His 1992 revue Putting It Together splices together a sampler of his terrific tunes -- some from as far back as his 1962 hit A Funny Thing Happened on the Way to the Forum -- and weaves them into a new story concerning a long- married couple who discover just how far apart they've wandered over the years. And while true that this show, which has been reconfigured several times since the early '90s, feels cobbled together and a little bit forced in its unrelentingly sour take on marriage, there is much to recommend in Masquerade Theatre's production.
The songs are as powerful as ever. "Every Day a Little Death," Sondheim's exquisite, existential lament about the tiny, almost imperceptible losses in everyday life, still haunts the heart long after you've left the theater. The rakish "Hello, Little Girl" from Into the Woods, about a badly behaving wolf, is still sinfully alluring. And Putting It Together is just about the only place you'll hear some of the more obscure songs like "Bang!" which depicts the down and dirty, violent overtones of flirting and seduction.
Director Phillip Duggins's fine cast handles the material with wit and vocal prowess. More archetype than character, each singer negotiates the social snares of a late-night soiree, where the party games include a grown-up version of truth or dare -- each question is answered, of course, with a song. At the center of the story are a pair of talented performers: Illich Guardiola as the husband with a roving eye, and Natalie Priest as his acerbic wife who rages with witchy venom as she spits out songs like "My Husband the Pig" between sips of her martini. Guardiola brings an oily sex appeal to the part, and he suits the material well. His slippery schmoozing is well balanced by Priest's ruby-lipped, high-voltage energy that burns up the stage every time she vamps across it. Luther Chakurian as an unworldly unmarried party guest is especially powerful during "Bang!" which he sings with Deanna Julian, who has a lovely voice but an oddly flat presentation.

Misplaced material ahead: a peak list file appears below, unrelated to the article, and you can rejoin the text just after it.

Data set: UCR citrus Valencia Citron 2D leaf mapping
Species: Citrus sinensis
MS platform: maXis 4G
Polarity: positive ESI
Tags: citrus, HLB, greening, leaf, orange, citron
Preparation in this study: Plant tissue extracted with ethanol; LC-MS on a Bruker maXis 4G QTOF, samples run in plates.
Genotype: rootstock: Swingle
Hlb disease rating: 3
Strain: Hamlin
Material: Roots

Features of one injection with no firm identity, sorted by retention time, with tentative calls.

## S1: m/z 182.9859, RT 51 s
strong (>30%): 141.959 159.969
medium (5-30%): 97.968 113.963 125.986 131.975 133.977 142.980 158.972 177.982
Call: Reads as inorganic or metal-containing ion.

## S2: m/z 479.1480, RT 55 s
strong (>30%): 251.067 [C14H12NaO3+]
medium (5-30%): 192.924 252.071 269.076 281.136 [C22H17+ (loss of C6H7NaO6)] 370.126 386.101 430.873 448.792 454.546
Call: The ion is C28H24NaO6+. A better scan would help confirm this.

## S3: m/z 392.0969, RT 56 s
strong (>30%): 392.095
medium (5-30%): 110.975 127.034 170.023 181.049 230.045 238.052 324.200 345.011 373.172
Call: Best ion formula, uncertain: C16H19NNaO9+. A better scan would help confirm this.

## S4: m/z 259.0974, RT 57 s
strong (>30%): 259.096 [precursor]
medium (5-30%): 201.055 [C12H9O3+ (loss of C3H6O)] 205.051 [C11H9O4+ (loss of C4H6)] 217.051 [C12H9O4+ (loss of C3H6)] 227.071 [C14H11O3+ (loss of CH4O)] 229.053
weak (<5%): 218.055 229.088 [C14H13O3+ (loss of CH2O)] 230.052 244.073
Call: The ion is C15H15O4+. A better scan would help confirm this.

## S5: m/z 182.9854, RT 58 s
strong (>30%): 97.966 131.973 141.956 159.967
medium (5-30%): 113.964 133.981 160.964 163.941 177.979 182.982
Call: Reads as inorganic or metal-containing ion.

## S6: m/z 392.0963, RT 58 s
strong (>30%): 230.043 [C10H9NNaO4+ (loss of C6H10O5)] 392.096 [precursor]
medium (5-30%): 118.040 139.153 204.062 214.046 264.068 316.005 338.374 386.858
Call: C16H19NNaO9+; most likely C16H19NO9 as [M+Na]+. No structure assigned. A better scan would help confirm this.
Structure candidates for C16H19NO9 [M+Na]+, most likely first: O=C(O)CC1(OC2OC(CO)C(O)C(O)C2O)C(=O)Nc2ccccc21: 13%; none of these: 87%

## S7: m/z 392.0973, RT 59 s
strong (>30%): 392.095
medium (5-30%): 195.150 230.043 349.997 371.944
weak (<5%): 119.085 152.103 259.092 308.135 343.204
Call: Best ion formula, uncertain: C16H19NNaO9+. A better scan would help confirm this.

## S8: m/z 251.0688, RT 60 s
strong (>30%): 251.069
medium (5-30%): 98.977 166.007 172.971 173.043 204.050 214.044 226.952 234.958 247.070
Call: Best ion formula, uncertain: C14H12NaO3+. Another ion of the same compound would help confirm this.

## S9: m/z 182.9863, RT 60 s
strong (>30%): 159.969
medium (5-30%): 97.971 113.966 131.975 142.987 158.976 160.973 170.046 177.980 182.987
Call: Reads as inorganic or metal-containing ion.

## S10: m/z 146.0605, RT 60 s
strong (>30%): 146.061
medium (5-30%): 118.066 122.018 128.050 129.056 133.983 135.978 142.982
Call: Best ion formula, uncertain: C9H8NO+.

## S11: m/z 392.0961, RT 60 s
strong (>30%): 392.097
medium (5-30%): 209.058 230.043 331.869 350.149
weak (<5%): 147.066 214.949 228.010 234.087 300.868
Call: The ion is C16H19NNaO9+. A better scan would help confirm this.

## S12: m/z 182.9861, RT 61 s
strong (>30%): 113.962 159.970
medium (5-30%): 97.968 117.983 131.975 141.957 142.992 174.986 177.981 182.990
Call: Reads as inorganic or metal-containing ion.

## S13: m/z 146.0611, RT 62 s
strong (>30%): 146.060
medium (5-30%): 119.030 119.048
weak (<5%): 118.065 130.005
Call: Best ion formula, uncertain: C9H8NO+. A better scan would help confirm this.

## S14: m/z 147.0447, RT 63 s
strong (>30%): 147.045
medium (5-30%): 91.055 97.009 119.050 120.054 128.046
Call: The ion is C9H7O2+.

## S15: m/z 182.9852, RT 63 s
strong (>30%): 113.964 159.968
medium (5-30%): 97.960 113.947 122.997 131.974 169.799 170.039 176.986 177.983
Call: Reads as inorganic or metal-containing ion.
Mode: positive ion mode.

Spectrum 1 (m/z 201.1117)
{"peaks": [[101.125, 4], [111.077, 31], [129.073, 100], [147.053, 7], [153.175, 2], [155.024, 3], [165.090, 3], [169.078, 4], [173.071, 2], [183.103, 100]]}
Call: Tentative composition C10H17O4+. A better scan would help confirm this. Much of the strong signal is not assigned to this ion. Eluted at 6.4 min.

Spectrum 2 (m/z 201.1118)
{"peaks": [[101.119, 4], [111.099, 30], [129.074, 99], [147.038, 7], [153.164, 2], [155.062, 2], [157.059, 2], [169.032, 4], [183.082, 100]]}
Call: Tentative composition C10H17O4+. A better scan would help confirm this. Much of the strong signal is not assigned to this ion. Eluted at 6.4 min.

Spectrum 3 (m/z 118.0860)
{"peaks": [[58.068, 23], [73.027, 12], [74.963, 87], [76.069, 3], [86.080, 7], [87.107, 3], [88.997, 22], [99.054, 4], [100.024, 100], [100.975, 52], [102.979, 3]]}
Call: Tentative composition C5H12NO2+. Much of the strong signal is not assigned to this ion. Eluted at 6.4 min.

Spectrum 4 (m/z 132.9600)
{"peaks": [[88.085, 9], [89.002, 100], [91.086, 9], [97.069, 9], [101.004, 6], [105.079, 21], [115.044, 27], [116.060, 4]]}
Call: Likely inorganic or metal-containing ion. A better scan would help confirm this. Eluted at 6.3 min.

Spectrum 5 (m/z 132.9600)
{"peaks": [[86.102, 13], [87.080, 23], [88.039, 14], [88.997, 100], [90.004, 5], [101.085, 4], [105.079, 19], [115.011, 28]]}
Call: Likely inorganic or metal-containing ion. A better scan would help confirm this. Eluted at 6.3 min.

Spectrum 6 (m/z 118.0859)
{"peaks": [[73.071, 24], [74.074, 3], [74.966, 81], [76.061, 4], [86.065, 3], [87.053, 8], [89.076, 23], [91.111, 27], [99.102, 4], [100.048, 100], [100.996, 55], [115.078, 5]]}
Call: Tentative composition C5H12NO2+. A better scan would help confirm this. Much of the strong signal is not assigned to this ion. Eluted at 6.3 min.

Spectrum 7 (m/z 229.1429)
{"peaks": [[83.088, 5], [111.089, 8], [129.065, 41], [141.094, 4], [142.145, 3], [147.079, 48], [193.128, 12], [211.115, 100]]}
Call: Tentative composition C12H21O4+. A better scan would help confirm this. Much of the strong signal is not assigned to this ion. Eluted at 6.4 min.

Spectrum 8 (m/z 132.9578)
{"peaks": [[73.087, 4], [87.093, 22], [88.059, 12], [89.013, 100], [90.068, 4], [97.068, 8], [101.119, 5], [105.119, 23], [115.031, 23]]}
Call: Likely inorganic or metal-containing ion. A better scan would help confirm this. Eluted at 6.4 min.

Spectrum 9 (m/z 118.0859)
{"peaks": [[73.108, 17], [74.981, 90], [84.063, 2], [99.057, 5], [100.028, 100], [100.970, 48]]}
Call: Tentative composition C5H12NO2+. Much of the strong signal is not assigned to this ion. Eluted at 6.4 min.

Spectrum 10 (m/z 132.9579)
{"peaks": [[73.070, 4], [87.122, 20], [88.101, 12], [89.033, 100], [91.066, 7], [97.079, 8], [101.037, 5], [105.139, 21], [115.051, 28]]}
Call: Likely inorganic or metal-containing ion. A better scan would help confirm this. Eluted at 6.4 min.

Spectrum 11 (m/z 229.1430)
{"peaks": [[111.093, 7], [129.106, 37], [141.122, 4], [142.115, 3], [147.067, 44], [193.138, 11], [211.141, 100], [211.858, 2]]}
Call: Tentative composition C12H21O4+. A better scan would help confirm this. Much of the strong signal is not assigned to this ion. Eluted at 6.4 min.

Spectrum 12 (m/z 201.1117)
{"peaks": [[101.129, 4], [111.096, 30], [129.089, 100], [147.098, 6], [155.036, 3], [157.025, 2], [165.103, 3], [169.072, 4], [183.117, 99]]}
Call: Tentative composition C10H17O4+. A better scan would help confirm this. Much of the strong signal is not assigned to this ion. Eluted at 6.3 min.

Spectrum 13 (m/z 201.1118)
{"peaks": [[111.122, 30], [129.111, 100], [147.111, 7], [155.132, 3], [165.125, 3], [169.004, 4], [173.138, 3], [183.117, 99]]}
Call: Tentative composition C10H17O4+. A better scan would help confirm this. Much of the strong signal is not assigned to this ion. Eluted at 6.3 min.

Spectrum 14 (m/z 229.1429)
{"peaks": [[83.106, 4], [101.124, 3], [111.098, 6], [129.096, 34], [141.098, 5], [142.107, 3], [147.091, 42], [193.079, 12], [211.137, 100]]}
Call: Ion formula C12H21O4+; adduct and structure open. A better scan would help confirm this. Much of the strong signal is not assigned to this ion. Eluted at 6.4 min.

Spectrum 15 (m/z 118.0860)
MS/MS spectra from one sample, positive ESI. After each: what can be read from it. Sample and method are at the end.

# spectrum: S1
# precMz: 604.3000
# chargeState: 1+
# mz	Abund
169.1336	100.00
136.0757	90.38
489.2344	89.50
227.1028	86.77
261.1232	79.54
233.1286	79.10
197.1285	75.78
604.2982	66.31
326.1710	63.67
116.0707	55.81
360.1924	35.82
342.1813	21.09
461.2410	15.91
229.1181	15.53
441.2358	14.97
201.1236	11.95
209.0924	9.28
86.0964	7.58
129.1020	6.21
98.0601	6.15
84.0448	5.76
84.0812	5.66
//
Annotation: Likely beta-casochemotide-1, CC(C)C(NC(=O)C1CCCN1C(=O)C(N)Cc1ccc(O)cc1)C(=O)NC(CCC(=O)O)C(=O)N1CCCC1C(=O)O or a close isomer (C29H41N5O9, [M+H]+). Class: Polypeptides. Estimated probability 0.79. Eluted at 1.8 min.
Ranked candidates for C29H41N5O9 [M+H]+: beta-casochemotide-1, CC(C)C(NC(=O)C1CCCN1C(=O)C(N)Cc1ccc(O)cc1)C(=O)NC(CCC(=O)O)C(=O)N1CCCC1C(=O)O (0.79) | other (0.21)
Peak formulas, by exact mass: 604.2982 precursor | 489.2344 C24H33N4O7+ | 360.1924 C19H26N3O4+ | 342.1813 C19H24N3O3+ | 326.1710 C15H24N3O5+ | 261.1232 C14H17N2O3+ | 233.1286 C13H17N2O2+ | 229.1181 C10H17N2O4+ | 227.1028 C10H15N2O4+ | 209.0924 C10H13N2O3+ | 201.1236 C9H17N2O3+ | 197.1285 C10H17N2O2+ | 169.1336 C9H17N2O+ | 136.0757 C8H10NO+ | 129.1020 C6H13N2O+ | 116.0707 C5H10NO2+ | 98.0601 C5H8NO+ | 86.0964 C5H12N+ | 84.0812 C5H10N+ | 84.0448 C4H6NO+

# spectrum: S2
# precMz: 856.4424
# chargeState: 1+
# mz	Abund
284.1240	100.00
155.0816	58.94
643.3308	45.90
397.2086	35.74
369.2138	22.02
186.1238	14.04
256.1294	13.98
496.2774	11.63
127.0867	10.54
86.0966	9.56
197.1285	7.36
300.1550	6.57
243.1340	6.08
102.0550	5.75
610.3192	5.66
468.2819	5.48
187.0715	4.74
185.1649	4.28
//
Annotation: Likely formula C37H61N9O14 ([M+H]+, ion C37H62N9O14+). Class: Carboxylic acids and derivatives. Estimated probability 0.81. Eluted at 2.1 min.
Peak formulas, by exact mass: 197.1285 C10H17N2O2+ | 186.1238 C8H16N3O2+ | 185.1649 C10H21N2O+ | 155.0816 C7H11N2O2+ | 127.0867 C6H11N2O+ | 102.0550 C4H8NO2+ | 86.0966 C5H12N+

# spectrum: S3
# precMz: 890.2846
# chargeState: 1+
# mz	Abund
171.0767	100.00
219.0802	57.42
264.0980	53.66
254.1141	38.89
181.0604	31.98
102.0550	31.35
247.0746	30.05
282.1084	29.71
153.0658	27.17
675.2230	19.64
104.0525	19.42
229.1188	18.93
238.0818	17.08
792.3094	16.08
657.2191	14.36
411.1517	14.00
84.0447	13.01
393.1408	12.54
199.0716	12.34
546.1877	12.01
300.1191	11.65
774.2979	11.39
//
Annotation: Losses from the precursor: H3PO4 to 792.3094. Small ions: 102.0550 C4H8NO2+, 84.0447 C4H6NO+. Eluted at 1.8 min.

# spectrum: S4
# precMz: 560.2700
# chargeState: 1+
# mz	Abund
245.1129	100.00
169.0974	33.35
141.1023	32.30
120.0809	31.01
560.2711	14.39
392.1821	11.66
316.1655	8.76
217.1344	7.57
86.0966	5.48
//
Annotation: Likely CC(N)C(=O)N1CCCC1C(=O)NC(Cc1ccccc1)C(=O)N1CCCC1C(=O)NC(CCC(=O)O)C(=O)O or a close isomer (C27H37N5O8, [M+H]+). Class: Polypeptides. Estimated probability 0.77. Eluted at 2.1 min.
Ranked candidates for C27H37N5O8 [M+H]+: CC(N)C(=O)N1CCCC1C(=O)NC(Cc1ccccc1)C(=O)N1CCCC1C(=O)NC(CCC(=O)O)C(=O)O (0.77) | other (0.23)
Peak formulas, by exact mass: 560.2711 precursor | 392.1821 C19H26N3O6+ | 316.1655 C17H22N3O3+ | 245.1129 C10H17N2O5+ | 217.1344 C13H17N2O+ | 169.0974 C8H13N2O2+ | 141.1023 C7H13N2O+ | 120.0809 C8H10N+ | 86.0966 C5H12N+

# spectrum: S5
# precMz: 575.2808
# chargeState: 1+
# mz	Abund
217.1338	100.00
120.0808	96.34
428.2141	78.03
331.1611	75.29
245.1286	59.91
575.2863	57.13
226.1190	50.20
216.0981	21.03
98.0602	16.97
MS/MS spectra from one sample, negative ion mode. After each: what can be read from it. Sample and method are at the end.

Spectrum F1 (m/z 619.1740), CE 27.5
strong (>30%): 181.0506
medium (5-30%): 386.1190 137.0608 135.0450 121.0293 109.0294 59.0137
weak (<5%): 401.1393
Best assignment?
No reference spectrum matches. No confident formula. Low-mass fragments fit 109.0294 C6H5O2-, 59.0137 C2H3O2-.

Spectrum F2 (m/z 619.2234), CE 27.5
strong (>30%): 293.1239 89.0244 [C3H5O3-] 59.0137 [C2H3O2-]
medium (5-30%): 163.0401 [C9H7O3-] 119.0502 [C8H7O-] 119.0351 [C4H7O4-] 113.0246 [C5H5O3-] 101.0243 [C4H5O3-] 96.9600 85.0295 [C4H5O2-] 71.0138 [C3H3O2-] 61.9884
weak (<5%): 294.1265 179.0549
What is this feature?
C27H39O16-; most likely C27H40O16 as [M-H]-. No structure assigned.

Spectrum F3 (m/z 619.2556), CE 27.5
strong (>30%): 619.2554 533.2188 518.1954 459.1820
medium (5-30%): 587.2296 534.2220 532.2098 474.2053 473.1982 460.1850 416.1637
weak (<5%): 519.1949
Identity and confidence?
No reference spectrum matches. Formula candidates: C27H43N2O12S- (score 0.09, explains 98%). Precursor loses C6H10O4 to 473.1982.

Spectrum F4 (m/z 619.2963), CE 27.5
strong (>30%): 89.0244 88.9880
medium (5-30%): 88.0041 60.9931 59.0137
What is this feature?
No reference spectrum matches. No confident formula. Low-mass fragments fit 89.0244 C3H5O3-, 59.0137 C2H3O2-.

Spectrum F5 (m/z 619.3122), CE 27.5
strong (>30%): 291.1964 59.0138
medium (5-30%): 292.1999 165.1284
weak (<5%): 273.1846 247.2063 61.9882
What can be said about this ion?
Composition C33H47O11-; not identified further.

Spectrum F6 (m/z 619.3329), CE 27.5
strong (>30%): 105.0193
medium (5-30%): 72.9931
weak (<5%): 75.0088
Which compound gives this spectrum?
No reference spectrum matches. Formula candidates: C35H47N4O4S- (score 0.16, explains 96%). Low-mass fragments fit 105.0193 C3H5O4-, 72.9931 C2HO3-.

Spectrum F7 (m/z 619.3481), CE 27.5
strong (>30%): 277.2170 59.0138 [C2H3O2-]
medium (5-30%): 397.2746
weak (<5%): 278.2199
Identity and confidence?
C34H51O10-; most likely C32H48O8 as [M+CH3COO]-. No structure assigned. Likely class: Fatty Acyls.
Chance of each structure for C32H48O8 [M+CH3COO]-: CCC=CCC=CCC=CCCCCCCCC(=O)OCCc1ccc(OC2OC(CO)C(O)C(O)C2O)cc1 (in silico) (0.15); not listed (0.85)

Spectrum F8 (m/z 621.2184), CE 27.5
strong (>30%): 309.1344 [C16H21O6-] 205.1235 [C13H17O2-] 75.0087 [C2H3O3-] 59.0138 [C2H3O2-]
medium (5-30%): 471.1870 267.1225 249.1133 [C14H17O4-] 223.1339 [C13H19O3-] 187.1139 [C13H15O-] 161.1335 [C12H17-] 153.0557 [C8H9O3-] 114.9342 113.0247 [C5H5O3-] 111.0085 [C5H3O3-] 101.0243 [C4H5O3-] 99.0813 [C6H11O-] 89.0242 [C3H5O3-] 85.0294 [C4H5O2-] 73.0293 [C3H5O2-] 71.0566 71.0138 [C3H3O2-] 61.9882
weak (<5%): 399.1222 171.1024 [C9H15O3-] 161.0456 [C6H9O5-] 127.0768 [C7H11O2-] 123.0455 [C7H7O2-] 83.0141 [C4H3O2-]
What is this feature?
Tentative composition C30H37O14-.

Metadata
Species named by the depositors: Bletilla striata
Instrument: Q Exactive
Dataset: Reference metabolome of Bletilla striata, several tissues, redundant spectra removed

Think of Putting It Together as a sort of Cliffs Notes version of Sondheim's body of work. It obviously would be better to hear the songs in their original context (though many have been altered to fit this story and some are no longer part of their original productions). But Sondheim musicals don't come around that often, and his music is stunning no matter how you hear it.